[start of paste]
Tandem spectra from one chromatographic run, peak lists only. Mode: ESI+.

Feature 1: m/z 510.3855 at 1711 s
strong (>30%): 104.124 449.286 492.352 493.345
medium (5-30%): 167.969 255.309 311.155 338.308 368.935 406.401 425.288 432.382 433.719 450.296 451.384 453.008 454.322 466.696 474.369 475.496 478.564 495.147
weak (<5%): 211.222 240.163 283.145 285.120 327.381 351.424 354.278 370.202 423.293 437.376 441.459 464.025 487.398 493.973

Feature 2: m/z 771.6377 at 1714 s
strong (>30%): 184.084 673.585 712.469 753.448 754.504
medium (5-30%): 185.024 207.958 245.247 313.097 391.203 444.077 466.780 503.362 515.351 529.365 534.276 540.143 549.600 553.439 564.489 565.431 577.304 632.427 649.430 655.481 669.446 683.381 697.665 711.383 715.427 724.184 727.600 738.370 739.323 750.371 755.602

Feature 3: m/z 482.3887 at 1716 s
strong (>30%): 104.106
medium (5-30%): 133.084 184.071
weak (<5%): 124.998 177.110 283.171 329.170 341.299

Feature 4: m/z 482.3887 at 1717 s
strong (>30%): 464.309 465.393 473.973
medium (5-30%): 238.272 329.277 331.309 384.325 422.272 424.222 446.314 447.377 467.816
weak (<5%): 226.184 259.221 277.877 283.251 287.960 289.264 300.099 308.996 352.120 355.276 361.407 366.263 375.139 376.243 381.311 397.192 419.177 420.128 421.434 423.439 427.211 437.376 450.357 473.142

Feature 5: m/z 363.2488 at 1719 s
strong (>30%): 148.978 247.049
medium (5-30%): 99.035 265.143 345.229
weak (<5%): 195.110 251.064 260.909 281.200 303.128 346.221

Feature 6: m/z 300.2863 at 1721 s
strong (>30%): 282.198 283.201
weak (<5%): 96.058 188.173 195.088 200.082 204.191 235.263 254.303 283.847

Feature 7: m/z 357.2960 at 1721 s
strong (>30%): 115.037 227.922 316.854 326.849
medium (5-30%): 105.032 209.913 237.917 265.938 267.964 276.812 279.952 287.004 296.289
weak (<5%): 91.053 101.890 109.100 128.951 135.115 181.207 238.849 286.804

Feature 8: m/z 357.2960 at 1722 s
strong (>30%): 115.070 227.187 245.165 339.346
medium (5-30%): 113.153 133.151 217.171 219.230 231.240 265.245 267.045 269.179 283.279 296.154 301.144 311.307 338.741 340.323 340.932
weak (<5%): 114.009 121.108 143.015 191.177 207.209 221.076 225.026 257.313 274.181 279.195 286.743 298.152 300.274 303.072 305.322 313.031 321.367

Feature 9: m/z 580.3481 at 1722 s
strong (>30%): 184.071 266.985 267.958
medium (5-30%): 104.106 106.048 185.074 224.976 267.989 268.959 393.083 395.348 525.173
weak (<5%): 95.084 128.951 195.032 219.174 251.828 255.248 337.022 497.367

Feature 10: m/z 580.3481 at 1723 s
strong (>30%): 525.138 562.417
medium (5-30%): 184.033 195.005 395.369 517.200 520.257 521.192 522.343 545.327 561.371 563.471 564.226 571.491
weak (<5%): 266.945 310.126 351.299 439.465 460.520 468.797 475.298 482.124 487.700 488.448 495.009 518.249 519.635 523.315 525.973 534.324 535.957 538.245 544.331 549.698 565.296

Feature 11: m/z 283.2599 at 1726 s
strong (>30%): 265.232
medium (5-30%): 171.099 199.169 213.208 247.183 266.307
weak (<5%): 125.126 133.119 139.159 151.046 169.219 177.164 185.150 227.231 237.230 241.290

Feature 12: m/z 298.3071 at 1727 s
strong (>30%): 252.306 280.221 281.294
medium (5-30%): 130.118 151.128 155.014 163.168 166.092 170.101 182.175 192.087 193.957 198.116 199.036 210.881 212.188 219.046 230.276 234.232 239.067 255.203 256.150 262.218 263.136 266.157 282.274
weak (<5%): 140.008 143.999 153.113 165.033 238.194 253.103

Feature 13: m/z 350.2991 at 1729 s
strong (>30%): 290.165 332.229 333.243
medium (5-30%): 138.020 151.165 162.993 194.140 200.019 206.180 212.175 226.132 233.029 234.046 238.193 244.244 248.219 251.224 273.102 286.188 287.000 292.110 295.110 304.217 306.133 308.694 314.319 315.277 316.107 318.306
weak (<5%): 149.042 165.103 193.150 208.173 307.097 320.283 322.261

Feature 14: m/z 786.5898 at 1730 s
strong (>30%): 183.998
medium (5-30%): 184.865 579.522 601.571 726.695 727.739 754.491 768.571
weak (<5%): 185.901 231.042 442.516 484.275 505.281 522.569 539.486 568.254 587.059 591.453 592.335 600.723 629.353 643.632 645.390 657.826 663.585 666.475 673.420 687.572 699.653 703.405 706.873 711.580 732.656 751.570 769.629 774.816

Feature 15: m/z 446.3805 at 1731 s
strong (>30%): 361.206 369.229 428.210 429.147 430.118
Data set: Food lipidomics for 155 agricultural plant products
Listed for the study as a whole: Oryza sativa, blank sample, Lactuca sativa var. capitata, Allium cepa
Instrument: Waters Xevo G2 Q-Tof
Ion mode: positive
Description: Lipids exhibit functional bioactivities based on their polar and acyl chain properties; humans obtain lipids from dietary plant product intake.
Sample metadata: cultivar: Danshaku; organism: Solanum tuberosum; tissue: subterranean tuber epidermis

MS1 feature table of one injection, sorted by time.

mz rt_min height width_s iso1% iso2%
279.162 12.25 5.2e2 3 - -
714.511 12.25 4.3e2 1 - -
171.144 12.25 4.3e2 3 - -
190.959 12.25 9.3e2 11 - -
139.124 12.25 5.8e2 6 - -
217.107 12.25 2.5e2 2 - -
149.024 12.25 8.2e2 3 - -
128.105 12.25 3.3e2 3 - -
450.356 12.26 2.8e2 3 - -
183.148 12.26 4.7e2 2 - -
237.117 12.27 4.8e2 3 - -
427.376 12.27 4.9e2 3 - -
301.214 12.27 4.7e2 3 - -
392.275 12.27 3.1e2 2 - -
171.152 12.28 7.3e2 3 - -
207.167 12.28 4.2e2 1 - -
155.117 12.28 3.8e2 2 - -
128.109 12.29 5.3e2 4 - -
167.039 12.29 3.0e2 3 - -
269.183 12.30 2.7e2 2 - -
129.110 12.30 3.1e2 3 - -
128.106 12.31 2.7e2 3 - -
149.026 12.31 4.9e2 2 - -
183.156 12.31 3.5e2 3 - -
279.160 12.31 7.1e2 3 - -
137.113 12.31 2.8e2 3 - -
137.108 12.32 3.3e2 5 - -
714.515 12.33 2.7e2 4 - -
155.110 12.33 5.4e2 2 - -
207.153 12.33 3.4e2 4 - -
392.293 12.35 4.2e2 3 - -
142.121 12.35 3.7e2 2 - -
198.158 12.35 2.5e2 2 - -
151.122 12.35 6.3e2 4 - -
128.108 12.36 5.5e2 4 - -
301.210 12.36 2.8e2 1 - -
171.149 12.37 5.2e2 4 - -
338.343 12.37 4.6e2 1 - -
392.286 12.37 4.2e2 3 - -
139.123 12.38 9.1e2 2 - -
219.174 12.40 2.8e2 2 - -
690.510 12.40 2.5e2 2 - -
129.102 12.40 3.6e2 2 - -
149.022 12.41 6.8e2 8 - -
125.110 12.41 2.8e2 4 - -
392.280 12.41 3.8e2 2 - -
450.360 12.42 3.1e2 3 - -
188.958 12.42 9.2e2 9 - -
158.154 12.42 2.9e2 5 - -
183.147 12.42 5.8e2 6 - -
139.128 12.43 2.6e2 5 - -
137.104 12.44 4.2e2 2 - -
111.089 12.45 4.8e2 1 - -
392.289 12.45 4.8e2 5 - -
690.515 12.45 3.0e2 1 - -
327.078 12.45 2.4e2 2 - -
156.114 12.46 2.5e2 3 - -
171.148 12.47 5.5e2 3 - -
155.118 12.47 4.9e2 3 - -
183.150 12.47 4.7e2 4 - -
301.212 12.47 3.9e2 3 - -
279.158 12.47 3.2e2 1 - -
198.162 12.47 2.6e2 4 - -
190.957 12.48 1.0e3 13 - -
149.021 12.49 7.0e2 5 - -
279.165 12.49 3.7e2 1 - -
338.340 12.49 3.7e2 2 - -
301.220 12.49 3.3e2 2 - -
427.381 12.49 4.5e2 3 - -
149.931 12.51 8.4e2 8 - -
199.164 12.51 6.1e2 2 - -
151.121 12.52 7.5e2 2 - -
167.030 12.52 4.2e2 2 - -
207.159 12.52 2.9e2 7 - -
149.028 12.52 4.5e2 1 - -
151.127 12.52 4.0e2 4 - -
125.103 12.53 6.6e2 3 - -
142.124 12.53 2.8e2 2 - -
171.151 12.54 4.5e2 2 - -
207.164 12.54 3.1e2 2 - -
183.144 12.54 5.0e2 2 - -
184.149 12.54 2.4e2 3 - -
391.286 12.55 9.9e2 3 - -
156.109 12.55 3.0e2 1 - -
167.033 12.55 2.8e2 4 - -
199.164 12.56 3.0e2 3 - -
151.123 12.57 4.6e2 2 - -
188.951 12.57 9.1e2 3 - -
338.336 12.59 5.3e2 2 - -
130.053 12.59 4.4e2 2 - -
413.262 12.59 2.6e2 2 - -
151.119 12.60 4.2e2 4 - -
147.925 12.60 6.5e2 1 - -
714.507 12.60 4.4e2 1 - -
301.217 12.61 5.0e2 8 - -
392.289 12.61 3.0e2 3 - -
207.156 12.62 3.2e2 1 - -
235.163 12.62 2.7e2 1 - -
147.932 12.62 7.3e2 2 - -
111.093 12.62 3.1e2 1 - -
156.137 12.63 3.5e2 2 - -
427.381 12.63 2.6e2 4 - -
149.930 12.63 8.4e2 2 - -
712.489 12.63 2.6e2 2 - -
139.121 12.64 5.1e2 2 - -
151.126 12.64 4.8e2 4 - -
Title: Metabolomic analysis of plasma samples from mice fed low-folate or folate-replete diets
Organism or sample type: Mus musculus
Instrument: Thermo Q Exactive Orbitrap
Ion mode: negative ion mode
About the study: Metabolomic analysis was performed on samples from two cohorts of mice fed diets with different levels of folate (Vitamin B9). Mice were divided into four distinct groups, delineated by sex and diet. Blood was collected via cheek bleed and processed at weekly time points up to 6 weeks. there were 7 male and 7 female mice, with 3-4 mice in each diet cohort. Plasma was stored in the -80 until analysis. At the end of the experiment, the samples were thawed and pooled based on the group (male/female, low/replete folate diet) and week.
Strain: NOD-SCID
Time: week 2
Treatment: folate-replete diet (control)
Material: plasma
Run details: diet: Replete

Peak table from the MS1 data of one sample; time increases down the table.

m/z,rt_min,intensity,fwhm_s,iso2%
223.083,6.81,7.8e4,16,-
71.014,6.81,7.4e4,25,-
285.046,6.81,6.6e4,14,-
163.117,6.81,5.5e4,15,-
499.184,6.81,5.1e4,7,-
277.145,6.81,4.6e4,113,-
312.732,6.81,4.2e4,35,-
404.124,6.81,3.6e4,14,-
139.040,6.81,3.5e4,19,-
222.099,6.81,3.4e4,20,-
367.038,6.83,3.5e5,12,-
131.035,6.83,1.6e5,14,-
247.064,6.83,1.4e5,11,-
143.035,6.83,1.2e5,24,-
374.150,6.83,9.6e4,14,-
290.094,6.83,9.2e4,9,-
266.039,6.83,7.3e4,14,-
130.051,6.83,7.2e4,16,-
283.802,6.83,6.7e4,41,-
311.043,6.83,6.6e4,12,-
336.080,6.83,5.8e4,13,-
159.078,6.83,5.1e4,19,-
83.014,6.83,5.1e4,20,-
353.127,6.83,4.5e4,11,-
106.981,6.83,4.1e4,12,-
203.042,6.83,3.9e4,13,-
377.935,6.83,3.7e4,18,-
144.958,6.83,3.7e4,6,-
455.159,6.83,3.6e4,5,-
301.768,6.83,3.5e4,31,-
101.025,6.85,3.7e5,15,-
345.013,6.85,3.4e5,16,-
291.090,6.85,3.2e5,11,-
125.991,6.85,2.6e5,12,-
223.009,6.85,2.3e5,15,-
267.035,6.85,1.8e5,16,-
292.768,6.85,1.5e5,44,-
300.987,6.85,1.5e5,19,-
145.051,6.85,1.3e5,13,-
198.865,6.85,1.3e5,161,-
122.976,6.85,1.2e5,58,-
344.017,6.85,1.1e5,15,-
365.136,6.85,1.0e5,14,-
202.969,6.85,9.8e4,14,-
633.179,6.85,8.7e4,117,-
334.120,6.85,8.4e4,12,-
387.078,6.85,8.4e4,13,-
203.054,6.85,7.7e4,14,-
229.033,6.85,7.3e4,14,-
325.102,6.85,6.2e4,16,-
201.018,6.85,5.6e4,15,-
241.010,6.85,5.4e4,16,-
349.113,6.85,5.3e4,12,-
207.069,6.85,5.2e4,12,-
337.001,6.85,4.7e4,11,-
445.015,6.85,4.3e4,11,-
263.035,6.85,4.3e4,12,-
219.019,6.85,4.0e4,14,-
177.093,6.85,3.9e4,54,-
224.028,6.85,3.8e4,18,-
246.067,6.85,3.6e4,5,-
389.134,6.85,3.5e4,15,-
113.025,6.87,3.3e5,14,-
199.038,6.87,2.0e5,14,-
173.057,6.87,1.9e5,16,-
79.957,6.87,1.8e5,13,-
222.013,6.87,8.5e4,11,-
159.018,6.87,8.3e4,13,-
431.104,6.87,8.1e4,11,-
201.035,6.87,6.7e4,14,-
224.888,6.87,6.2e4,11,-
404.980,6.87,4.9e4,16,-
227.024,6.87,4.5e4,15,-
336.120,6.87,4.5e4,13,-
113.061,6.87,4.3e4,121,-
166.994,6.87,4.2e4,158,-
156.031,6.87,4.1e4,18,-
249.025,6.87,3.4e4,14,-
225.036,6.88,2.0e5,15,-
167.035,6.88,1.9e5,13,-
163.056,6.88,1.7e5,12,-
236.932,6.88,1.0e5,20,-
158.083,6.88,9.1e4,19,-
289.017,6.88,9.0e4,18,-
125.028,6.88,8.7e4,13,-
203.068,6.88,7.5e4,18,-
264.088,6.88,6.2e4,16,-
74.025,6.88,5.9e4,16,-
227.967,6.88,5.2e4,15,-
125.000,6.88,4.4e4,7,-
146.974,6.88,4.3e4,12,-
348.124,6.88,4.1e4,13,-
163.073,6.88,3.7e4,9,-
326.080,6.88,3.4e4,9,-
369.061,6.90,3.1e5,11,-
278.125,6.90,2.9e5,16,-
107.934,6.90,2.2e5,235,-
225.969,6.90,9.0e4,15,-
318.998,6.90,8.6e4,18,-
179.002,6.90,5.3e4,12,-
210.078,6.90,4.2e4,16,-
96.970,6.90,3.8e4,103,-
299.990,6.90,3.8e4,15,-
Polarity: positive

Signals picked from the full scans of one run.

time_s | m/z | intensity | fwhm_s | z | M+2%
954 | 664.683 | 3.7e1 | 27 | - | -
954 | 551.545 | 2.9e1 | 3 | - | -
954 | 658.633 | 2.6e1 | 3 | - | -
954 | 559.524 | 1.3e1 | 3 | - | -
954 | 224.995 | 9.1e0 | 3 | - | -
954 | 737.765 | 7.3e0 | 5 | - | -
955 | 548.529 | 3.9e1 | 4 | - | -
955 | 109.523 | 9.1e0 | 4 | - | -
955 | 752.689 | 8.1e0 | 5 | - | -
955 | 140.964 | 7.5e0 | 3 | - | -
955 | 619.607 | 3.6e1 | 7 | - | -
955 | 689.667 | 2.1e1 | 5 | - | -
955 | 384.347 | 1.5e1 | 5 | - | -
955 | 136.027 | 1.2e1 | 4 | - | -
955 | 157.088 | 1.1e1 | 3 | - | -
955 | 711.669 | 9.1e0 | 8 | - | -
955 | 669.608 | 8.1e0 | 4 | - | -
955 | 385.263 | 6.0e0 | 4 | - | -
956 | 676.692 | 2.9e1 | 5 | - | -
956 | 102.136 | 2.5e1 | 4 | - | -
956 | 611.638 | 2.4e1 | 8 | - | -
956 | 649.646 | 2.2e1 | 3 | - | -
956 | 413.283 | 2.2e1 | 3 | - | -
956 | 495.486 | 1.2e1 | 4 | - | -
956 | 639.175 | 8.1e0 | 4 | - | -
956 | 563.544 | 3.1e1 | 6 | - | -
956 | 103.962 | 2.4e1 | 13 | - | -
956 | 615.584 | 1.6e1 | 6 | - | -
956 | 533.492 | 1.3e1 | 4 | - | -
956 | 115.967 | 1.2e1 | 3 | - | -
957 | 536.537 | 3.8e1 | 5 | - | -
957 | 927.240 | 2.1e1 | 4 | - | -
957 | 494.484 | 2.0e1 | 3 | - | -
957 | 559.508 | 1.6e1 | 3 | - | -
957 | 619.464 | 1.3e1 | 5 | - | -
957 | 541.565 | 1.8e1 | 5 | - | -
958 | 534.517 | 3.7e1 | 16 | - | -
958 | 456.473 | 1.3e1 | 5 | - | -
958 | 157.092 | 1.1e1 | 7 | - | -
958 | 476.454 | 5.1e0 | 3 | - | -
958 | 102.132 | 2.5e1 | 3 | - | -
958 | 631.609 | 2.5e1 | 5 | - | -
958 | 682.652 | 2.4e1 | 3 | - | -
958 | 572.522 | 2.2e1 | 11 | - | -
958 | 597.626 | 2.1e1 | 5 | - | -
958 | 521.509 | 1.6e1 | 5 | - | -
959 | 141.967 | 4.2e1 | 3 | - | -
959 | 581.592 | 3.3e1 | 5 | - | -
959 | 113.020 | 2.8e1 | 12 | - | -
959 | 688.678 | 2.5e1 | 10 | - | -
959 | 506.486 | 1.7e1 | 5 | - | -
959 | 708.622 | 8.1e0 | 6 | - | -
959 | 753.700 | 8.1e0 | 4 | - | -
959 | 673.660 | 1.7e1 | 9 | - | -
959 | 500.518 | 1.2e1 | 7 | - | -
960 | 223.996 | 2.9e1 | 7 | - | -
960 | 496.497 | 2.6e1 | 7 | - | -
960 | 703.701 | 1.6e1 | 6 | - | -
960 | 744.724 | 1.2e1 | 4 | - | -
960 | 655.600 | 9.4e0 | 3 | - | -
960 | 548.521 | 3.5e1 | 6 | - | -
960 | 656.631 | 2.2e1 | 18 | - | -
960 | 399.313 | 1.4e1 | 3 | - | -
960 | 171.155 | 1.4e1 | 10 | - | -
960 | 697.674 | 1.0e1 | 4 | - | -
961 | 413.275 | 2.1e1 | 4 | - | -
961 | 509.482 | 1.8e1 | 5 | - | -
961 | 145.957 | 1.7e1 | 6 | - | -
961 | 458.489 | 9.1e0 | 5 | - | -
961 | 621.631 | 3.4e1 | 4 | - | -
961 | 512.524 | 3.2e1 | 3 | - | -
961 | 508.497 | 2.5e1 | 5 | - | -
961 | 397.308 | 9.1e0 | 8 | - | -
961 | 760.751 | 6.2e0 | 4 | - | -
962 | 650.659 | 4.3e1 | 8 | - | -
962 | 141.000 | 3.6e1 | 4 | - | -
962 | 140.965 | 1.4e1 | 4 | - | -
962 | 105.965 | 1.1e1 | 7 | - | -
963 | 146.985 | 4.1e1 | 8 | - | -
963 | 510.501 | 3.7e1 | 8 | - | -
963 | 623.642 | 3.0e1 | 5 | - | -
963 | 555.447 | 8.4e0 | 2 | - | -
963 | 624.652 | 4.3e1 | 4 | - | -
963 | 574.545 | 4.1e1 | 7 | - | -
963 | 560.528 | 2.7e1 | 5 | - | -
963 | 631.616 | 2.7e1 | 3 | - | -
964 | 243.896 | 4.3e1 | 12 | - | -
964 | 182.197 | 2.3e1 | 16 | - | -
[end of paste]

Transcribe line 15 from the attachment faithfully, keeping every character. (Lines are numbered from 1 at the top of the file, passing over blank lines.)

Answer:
medium (5-30%): 238.272 329.277 331.309 384.325 422.272 424.222 446.314 447.377 467.816